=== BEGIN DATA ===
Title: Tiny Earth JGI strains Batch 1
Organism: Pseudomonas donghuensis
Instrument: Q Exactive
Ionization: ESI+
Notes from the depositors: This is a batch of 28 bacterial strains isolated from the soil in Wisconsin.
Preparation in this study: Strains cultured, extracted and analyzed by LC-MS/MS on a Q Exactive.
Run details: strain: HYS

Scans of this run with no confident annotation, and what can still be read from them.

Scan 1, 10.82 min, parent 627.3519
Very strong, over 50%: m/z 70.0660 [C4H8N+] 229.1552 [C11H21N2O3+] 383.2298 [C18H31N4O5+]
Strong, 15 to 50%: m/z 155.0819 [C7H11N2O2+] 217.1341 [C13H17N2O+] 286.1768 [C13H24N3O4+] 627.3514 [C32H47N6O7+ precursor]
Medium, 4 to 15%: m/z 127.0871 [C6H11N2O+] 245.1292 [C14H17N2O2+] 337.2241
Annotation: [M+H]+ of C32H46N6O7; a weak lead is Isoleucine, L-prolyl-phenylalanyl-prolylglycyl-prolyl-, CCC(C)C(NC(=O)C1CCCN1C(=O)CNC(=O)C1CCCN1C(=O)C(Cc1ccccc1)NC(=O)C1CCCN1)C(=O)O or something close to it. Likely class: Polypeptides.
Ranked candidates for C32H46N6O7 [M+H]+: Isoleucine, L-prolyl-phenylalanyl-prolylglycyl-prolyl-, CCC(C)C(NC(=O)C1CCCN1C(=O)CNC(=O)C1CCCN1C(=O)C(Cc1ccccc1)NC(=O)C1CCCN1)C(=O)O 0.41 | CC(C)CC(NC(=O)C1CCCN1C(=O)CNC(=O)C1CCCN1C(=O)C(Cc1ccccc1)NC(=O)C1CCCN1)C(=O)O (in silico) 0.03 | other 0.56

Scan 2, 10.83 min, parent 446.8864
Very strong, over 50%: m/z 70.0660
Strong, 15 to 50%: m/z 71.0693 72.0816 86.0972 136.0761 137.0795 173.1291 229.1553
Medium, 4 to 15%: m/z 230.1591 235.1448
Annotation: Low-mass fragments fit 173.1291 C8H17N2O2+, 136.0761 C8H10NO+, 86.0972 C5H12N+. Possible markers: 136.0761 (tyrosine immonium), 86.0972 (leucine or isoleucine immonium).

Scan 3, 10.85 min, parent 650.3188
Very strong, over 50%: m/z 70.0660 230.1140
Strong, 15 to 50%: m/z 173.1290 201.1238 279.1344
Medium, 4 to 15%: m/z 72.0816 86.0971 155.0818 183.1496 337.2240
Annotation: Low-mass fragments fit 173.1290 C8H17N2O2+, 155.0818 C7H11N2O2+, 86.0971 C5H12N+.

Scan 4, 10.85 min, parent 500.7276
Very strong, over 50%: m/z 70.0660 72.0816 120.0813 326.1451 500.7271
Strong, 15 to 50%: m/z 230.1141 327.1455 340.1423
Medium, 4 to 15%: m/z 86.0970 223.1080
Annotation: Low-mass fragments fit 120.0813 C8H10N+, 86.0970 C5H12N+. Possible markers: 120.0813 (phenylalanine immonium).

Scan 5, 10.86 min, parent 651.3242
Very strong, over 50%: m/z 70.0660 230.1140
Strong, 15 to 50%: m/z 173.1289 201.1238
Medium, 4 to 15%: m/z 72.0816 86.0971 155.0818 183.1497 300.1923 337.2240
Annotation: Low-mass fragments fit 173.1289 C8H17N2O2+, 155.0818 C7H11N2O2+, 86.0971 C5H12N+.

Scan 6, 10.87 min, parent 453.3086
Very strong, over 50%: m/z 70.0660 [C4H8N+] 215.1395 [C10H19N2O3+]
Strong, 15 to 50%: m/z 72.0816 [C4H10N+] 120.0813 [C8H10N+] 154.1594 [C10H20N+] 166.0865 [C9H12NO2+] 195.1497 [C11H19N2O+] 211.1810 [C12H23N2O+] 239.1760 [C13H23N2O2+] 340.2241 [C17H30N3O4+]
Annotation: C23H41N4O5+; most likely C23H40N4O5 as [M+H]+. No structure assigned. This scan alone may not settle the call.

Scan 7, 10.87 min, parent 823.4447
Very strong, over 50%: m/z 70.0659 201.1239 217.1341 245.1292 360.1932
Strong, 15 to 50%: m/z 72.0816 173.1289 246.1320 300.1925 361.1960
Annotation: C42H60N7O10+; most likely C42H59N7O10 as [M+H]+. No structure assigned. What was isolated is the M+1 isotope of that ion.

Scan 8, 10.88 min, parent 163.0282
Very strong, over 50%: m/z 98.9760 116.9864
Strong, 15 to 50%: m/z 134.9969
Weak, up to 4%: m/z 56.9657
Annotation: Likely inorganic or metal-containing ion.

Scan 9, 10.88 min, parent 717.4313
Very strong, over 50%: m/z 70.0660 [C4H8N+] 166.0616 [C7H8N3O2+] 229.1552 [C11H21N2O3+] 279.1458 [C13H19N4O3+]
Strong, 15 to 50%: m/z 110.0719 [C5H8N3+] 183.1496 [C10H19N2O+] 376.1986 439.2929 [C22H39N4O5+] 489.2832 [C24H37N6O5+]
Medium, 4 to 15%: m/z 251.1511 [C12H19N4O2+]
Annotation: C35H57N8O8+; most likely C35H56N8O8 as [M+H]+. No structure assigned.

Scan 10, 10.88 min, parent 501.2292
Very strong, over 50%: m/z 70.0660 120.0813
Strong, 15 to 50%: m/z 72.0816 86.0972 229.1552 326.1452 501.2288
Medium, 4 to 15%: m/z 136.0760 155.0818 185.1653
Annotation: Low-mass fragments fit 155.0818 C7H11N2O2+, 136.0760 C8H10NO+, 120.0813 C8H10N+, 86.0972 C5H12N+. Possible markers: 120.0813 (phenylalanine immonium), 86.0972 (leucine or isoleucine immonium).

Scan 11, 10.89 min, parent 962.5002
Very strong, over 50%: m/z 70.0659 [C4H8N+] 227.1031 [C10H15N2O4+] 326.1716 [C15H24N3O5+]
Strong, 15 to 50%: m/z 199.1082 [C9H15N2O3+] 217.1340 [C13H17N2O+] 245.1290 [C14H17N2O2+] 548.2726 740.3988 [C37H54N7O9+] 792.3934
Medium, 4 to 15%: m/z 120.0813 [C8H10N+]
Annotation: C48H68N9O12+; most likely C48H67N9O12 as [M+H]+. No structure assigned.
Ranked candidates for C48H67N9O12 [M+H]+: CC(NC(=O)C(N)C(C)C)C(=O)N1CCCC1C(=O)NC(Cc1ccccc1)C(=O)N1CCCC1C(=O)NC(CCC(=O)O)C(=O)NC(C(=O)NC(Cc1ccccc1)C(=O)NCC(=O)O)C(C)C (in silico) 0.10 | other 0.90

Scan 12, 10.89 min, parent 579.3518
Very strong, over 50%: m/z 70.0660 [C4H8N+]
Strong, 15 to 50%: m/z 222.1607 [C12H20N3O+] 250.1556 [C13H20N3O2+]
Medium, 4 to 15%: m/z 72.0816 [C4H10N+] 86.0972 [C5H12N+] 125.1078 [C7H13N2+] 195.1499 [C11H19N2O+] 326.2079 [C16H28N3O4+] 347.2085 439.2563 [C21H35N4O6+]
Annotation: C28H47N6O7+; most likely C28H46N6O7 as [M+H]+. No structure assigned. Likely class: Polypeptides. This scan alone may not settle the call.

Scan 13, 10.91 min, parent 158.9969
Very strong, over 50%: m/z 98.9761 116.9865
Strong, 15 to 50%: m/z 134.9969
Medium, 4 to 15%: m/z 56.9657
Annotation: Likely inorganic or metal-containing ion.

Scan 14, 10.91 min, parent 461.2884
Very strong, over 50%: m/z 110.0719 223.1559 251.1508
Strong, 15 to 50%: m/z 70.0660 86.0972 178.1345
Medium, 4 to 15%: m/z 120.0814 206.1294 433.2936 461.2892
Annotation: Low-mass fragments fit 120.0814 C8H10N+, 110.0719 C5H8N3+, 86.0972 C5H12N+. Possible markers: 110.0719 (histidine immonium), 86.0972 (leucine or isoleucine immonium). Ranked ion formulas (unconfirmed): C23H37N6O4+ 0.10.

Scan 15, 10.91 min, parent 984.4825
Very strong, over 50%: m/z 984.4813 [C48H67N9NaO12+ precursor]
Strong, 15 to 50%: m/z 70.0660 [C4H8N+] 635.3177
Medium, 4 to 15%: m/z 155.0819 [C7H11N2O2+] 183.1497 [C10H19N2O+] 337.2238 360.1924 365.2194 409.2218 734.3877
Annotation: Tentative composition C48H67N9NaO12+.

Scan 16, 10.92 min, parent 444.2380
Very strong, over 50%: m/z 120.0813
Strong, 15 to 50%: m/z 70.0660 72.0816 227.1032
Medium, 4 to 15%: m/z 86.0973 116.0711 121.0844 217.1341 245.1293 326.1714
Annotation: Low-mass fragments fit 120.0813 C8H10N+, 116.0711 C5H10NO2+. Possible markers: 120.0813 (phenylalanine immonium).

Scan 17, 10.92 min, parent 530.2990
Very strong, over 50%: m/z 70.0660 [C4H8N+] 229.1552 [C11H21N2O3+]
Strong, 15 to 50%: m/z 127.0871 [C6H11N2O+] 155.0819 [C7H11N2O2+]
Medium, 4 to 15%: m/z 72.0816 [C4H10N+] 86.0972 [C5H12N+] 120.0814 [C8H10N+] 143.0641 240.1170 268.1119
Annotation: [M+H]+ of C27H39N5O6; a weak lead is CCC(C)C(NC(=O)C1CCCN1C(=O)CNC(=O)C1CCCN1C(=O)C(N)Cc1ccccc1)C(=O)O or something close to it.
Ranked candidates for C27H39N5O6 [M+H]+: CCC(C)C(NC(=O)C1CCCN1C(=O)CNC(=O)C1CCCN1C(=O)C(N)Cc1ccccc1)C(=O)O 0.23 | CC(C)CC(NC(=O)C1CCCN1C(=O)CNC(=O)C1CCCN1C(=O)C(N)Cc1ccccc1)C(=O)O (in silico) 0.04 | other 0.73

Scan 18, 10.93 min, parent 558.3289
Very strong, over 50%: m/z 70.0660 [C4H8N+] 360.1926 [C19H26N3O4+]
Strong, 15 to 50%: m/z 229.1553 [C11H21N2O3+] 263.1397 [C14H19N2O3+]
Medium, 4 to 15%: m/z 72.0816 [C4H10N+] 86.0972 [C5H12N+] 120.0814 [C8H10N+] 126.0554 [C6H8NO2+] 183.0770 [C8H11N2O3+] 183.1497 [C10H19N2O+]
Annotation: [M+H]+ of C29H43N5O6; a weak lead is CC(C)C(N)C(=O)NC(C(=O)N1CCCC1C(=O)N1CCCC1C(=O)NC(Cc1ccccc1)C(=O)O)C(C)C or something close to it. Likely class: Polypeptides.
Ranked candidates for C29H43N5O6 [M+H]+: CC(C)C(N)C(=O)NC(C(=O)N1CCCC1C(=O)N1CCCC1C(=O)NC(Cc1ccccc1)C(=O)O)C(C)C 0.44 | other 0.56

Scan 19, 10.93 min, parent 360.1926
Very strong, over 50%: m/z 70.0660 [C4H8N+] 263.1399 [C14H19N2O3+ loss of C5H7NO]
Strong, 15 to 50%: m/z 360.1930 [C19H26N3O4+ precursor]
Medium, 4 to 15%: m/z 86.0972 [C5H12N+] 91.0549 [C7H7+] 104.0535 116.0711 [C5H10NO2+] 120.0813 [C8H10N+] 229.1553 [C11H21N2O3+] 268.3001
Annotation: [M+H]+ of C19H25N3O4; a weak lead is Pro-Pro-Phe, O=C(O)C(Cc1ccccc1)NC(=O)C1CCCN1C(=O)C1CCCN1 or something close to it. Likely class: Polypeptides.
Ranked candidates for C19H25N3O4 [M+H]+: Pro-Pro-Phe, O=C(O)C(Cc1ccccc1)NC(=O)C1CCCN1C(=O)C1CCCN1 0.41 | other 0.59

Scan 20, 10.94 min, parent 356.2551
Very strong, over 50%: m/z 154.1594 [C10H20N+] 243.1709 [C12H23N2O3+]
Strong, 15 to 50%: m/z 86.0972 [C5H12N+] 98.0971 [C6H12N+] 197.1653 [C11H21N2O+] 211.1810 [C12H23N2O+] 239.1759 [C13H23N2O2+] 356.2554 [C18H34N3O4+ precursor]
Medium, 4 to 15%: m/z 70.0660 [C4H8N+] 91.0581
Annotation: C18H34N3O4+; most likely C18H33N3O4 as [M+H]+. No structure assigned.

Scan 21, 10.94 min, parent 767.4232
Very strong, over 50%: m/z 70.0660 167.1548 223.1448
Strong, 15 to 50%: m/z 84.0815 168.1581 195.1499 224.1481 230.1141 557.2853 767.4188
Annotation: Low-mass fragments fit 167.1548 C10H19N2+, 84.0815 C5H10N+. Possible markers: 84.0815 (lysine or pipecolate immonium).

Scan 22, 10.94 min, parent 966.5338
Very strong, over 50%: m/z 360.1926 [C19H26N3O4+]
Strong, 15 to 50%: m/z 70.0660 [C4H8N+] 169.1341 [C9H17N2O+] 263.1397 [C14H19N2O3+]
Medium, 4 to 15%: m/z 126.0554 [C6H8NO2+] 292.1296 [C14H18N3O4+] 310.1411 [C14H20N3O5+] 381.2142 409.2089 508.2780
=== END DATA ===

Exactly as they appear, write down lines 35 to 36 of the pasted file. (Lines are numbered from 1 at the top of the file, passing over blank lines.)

Scan 6, 10.87 min, parent 453.3086
Very strong, over 50%: m/z 70.0660 [C4H8N+] 215.1395 [C10H19N2O3+]